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I'm creating a form in which a user downloads an analytics report. There are multiple fields that are technically required for submission, but we prefill certain fields so that it's less work for users. Here's a sketch:

enter image description here

More examples:

Report Name: [Monthly Report]

^ We would prefill the input with a name, but users can also edit that name

Send Date: [01/01/15]

^ We allow ability to schedule the report and prefill with today's date, but they could also edit it.

Should these fields still be marked as required?

EDIT:

Thanks for the comments below. I realized I was a little unclear in the definition of the input. It's not an example of what should be placed in the input. It's real content that would be used. So more like a default: http://designinginterfaces.com/firstedition/index.php?page=Good_Defaults

While the examples in that article are from local applications, I wondered if the same rules apply to web app?


ANOTHER EDIT:

I've found some other examples/variations. Perhaps someone could speak to those or at least let me know what the term for these scenarios are. Or even if this is the better route to go?

Editable fields:

Noticed that in JIRA, when you hover over content it is editable, but otherwise the default is not editable. But how do you teach people that those areas are editable? I think Squarespace does this too. http://screencast.com/t/Z2EvPiAN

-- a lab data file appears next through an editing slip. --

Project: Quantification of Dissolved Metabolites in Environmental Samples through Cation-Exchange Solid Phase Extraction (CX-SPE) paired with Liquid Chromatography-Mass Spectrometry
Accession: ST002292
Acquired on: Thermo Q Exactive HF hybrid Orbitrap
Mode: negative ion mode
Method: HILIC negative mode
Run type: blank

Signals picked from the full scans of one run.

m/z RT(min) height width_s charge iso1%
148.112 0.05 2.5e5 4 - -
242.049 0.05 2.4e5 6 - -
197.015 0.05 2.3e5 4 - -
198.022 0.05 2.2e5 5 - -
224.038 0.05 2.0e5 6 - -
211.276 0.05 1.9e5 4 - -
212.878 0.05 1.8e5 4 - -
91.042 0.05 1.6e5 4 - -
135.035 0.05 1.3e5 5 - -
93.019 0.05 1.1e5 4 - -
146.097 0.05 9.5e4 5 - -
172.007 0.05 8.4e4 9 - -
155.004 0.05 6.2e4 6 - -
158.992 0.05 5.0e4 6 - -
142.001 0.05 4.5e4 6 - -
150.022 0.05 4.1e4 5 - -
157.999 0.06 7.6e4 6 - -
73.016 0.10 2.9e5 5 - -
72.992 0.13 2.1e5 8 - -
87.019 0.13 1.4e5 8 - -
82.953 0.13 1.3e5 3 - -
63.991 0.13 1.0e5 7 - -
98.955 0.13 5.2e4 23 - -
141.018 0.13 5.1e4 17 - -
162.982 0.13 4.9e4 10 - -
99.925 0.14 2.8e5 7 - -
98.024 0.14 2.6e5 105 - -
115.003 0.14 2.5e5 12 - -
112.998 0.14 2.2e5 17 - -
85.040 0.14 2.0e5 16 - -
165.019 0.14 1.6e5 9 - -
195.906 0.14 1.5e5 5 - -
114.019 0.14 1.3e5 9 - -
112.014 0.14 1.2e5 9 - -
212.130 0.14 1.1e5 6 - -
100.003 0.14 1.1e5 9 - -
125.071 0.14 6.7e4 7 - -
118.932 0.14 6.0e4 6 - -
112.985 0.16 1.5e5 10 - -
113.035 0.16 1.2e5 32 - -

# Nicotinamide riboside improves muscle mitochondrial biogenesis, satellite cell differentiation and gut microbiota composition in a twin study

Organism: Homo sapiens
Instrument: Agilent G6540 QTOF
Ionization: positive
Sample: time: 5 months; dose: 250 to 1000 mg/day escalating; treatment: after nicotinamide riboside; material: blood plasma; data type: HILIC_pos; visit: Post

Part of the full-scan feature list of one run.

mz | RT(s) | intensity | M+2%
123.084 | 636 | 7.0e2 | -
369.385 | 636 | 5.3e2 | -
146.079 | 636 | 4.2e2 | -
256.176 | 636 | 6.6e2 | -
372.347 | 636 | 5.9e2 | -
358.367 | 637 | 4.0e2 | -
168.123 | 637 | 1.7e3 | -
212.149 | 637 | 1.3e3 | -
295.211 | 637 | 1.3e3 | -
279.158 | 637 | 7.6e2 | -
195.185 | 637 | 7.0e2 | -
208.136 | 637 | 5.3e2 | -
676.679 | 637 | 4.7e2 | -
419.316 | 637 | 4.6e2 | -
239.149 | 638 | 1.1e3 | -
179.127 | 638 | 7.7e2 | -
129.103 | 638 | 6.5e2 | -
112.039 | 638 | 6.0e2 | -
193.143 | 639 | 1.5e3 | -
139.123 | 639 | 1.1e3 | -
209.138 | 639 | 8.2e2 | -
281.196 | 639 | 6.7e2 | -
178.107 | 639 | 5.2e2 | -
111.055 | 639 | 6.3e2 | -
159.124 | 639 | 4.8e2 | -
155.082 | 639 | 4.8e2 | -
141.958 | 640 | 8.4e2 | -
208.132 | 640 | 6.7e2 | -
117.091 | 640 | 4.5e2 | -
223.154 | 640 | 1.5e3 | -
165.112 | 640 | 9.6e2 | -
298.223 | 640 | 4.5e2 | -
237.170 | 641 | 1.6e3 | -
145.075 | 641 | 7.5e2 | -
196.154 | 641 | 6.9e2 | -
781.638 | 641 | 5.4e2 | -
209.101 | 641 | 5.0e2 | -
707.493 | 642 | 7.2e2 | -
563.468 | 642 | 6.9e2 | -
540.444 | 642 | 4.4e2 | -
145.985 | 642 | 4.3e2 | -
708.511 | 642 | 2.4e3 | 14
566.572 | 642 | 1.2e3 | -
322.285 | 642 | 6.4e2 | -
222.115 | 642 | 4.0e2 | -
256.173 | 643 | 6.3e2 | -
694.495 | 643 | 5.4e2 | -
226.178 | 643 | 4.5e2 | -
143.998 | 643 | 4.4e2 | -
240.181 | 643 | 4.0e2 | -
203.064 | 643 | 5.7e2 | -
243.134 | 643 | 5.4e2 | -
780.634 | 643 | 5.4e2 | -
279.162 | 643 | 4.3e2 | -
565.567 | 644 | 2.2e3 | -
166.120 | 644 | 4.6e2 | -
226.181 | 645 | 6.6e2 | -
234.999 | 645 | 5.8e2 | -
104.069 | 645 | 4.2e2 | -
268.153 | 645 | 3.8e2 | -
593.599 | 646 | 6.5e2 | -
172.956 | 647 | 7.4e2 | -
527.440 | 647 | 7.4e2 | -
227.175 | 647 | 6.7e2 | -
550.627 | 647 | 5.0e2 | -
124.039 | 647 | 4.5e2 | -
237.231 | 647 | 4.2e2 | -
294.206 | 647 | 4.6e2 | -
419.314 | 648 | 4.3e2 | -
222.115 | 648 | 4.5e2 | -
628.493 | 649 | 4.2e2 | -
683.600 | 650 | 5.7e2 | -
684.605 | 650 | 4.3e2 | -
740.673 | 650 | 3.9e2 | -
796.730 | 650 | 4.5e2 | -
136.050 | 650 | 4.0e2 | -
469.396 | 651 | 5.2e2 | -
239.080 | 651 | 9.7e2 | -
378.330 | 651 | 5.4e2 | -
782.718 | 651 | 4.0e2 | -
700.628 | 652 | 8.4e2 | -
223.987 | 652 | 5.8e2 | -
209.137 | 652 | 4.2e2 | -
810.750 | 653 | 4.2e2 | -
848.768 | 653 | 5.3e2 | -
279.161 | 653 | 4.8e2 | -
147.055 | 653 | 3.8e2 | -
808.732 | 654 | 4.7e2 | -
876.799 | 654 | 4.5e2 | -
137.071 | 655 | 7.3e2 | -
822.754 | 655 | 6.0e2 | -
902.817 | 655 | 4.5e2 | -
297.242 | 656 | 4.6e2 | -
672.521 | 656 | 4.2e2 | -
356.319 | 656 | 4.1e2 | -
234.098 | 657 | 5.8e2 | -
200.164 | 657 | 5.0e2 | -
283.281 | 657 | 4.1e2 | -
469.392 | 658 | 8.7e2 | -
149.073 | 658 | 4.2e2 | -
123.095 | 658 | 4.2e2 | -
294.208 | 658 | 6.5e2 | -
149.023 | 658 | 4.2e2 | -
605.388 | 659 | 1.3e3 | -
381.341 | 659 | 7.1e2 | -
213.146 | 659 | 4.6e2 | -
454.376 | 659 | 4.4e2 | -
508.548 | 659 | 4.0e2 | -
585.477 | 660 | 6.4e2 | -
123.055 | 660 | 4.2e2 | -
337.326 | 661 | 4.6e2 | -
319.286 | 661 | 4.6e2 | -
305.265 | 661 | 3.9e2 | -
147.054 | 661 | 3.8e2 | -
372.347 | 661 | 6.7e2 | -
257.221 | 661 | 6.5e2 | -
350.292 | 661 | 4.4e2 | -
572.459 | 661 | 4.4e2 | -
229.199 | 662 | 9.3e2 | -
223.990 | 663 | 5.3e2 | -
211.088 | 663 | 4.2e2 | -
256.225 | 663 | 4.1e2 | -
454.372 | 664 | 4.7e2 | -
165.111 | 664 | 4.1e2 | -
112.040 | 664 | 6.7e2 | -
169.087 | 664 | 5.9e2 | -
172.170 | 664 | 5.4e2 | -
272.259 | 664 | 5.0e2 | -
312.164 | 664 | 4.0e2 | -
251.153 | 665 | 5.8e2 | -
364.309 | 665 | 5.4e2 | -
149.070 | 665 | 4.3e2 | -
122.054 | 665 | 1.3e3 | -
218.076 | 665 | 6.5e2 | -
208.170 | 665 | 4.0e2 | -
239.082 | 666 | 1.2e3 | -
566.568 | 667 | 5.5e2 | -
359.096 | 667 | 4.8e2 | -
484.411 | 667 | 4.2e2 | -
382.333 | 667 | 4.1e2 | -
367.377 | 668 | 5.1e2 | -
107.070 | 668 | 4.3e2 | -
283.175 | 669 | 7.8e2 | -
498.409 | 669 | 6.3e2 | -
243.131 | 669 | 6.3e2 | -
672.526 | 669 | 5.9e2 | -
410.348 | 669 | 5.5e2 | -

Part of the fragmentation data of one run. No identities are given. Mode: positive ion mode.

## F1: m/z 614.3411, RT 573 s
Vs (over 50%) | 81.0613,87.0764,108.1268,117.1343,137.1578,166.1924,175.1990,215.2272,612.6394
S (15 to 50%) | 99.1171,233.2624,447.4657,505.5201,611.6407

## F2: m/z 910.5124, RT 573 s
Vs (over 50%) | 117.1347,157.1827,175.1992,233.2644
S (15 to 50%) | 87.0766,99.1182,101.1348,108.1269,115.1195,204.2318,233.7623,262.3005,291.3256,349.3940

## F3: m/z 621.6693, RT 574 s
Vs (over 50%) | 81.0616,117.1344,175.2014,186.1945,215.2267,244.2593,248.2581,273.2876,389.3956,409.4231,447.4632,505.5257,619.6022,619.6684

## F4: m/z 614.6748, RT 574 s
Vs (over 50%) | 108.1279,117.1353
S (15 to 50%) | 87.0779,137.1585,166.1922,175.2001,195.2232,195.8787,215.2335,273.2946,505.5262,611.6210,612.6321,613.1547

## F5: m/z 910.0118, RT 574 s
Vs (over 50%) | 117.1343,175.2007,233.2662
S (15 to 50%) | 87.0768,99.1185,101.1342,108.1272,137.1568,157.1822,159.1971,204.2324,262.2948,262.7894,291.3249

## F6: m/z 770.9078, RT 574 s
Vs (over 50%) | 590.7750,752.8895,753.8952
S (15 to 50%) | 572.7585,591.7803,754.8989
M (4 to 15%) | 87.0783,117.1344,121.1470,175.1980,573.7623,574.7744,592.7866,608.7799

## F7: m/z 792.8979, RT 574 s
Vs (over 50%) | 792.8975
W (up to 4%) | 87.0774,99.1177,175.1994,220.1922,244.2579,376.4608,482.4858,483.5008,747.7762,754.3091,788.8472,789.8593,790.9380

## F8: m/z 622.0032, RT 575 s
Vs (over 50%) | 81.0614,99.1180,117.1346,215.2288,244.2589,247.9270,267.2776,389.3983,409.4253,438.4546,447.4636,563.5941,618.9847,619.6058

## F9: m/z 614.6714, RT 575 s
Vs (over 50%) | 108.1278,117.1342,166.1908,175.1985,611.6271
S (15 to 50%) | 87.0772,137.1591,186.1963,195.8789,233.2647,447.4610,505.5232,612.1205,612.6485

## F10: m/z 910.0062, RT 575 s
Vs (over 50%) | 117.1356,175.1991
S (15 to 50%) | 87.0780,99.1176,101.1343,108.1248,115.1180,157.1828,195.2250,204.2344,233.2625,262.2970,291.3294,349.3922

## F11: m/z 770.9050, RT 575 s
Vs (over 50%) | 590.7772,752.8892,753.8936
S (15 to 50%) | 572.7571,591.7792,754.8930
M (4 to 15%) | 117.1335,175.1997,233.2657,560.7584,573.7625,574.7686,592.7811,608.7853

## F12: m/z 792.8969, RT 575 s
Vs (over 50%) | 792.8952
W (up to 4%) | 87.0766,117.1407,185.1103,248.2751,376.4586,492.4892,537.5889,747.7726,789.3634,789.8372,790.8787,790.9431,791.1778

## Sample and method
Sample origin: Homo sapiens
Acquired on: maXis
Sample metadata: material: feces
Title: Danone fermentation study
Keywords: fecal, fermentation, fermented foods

Showing the preselected input as not editable, but asking for confirmation:

enter image description here

  • Hi @Camay and welcome to the forum! Great UX question. Every time you ask a user for input it is a potential barrier to entry so I'm seeing more apps only ask for required input and remove all (required) / (optional) qualifiers. Of course you still need to let the user know when the input field loses focus that it is required but only if it ever happens to be empty which isn't very often especially in your case. – DaveAlger Apr 9 '15 at 21:38
  • @DaveAlger thanks for the welcome and comment! I was editing my question while receiving your answer... What are your thoughts on asking for confirmation on "required fields" like the Amazon example above? I know best practice is to limit fields to only what's essential. What's the best practice for confirmation of info needed for submission? – Camay Apr 9 '15 at 21:55
  • @Camay why not add some help text to make things clearer then? That way your users don't have to think/guess. But the rule of thumb is to design the input so it is as simple as possible rather than create situations where the intended behaviour might be ambiguous. – Michael Lai Apr 9 '15 at 22:01
  • The Amazon example is user friendly because the call to action button Ship to this address is clear and stands out while the other two actions are very rare. In your situation are you asking the user to confirm something that rarely changes? If not then the Amazon pattern doesn't help and forces most users to always click Edit. – DaveAlger Apr 10 '15 at 2:16
  • I don't have any data yet that will tell me if our presets are sufficient for our users. Theoretically, if they just left all the default fields as is, they will get what they need. The editability is to allow them to make it even more custom to them (ie Last 6 Months for Group A instead of just Last 6 Months or Send at 10am [time right now] versus time in the future). You bring up a good point about considering what actions will be dominant and catering to that. Thank you @DaveAlger – Camay Apr 10 '15 at 19:28